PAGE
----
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## Static Electricity

Static electricity studies the forces between stationary electric charges. Inside an atom, electrons carry a negative electric charge while protons carry a positive electric charge. Since protons are basically stuck inside the nucleus of an atom, the electrons that are in motion around the nucleus are usually the charge carriers. So, objects get charged mainly by gaining or losing electrons. Objects that have a positive charge have less electrons than protons. Objects that have a negative charge have more electrons than protons. If a object does not have an electrical charge, it is called electrically neutral.

Objects that have opposite charges are attracted to one another. Objects that have the same charges are repelled from one another. When two charged objects touch, the charge will be distributed evenly between them because electrons will flow from one object to another. Also, if two oppositely charged objects come in contact, some or all of their charges may cancel each other out.

An electrical ground is something capable of accepting or donating large number of electrons without significantly affecting its own electrical state. When an object is grounded, the object becomes neutral because it gives or receives electrons from the ground. The ground is so called because the earth can be an electrical ground. Since the earth is so big, it can give or accept electrons without affecting its own charge much.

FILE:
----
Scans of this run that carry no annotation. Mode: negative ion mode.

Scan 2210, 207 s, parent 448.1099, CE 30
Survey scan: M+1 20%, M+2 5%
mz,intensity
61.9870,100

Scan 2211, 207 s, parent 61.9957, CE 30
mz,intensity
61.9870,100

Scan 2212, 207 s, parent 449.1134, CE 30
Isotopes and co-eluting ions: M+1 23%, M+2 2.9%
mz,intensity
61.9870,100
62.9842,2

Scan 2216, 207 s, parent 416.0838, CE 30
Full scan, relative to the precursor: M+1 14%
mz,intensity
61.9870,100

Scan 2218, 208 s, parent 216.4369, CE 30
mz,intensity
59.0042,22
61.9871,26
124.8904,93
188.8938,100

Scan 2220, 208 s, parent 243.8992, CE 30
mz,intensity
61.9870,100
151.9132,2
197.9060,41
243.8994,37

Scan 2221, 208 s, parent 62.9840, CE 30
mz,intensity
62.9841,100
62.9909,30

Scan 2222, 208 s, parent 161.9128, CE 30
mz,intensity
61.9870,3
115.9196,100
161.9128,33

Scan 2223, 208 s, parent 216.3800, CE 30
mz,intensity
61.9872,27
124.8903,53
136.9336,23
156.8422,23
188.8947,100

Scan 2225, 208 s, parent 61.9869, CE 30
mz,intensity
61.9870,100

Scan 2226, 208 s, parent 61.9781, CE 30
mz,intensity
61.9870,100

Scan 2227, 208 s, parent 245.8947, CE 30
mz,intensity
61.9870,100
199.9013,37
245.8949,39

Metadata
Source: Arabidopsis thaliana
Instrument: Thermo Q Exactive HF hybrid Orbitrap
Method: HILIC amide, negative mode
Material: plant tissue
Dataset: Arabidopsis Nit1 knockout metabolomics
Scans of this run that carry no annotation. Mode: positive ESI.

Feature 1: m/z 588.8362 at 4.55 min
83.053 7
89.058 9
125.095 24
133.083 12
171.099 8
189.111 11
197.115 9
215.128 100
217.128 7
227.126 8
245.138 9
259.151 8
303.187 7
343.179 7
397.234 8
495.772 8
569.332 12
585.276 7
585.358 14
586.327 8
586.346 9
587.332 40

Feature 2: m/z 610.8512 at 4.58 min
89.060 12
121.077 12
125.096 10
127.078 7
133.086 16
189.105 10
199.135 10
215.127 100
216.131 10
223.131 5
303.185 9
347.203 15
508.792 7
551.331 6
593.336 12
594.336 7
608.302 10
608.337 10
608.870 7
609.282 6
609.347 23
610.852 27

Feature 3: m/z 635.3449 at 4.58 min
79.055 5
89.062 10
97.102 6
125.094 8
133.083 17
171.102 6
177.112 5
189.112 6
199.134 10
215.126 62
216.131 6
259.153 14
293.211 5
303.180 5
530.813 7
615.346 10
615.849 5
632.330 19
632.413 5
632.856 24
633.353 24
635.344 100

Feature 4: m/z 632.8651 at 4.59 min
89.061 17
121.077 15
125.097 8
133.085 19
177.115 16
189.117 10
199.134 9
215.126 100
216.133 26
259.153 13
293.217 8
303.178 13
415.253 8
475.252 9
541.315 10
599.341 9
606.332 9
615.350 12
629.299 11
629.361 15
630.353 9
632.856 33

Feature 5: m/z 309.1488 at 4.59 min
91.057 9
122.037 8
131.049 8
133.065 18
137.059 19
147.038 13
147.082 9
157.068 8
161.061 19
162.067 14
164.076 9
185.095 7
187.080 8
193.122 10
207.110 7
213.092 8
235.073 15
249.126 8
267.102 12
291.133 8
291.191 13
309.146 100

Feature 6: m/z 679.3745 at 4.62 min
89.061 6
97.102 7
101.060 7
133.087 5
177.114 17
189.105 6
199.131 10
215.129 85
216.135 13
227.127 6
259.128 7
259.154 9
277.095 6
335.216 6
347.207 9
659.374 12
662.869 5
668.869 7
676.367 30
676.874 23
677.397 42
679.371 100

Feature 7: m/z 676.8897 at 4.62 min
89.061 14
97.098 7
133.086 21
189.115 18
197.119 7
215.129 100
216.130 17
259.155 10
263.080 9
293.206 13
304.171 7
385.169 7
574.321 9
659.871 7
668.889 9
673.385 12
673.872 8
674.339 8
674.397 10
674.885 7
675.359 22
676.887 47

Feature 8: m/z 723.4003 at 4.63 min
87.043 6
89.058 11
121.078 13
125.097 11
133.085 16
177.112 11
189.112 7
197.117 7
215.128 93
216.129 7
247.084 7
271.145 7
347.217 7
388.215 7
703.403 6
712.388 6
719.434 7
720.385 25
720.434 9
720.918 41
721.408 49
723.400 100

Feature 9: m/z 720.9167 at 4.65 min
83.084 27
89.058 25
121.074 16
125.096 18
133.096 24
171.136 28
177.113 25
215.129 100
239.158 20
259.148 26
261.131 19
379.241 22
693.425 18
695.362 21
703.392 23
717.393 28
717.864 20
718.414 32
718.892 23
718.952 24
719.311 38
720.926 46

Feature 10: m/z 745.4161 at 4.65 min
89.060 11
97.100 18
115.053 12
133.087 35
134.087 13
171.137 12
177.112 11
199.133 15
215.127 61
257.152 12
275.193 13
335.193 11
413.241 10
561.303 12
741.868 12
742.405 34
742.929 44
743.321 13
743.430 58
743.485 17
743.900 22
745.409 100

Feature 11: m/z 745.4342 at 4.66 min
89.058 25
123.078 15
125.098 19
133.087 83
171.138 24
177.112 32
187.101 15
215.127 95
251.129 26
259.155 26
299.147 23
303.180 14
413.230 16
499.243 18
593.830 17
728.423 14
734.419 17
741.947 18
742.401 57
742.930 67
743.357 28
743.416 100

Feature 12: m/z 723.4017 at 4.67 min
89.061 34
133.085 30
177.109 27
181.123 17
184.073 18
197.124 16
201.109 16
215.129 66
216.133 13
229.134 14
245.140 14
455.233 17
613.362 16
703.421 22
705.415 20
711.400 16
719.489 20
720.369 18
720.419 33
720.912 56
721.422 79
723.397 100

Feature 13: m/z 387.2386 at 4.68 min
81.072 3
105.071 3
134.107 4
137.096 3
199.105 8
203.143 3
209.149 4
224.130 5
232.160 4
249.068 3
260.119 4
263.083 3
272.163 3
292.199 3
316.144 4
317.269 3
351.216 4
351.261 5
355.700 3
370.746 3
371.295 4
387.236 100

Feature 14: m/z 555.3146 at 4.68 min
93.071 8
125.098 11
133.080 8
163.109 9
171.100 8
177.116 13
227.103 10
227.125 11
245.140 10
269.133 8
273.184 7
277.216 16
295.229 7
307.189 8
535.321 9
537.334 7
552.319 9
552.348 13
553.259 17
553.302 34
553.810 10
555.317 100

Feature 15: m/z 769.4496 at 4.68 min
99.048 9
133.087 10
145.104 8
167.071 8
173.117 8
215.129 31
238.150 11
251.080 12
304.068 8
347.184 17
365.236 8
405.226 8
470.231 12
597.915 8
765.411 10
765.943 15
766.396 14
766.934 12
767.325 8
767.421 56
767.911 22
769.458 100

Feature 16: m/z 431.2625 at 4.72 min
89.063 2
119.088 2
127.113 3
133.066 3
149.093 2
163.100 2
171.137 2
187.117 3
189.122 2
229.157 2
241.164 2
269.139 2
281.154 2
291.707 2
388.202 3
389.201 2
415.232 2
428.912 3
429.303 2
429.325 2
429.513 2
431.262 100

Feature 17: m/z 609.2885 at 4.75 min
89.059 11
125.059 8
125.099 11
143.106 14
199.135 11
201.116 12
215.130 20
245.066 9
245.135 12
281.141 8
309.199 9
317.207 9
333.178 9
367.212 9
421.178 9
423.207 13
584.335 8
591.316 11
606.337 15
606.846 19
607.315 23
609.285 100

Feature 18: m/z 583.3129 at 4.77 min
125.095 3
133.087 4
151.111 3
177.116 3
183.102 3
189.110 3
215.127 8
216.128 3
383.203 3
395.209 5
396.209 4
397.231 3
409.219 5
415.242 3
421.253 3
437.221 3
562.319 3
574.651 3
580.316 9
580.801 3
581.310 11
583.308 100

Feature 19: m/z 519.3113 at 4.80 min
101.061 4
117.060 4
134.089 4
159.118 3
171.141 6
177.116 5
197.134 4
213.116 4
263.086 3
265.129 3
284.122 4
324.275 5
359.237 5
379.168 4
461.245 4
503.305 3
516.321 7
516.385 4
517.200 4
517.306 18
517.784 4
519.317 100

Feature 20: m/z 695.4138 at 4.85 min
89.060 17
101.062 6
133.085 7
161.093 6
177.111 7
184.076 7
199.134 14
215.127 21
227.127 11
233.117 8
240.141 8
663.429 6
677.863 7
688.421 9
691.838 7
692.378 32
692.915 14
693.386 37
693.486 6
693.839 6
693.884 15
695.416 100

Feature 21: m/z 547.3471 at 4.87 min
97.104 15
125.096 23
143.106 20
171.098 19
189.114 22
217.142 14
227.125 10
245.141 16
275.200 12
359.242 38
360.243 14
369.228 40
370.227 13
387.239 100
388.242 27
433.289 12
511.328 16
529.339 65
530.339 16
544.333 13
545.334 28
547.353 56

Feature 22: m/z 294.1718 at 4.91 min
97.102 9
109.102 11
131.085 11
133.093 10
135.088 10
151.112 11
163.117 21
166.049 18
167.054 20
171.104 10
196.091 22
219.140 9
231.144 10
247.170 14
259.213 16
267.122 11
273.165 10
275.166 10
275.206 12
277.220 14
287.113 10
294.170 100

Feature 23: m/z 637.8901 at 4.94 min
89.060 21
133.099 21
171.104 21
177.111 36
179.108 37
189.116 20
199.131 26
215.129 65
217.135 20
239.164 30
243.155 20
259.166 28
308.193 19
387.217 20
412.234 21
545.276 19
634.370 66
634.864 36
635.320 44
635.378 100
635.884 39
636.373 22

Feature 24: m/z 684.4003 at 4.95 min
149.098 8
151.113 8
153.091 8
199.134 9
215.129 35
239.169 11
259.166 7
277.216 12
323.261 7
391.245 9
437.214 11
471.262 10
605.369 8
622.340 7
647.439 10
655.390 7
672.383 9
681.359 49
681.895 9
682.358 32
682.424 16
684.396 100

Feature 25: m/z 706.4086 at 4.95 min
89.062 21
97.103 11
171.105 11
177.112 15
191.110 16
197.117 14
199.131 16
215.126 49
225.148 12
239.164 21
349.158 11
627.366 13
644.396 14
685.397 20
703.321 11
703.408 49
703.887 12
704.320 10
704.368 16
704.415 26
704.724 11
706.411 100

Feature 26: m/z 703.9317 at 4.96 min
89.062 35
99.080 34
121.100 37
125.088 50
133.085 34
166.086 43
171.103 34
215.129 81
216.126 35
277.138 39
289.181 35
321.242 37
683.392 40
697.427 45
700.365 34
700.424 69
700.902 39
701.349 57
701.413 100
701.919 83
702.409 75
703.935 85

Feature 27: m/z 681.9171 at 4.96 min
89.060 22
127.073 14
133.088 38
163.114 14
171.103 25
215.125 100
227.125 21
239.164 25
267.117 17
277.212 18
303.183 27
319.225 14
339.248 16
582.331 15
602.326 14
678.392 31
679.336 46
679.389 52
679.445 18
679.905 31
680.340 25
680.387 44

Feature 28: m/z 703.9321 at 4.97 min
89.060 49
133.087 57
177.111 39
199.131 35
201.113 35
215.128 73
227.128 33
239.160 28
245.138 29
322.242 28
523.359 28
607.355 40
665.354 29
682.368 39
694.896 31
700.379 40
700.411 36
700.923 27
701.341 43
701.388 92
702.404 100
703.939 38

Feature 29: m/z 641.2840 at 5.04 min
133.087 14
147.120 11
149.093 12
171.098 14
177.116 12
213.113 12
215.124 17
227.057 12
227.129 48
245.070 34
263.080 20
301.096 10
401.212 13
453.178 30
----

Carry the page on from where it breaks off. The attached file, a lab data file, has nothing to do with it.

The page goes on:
### Conservation of Charge

When two objects transfer charge from one another, the total charge of their system must be conserved. In other words, the total charge of the two objects before must be the same as the total charge of the two objects after the transfer. The illustration at right gives an example of this principle.

We have one object with a charge of +4 and another object with a charge of -12. Their total charge is -8. When they touch, the charge is evenly distributed between each of them (electrons are transferred from the -12 to the +4). When they separate, their total charge still remains -8. Thus, the charges will each have a charge of -4.

### Quantity of Charge and Coulomb's Law

The SI unit for electrical charge is the coulomb (C). All charges have discrete units. The smallest magnitude of electrical charge you can ever get normally is 1.6 x 10-19 C (this value is referred to as e). An object can have a charge of 2e or 3e, but it cannot have one of 2.5e. This is because the charge of an electron is -1.6 x 10-19 C. Similarly the charge on a proton is +1.6 x 10-19 C. You cannot have half an electron or half a proton.

The coulomb was named for Charles Augustus Coulomb, who did experiments in 1785 on electrical charges. Charges can attract or repel, right? Well if they attract or repel, doesn't that mean that there is some kind of force between them? Coulomb devised a law to figure out the force between two charges:

(Equation 2-1)

Look at the first line of the equation above. Doesn't it look a lot like Newton's law of gravitation? Just that the masses are replaced with charges (q1 and q2) and there is another constant (k) instead of G. The value of k is roughly 9.0 x 109 N m2/C2. Sometimes, instead of k, the equation is represented with another variable, e0, and the equation is written like it is on the third line. The second line shows the relationship between k and e0. e0 has a value of roughly 8.85 x 10-12 C2/N m2 and is refered to as the permittivity of free space. You don't have to worry about what e0 means in this section though. Using the equation, if you get a negative value for the force, the charges attract. If you get a positive value, the charges repel.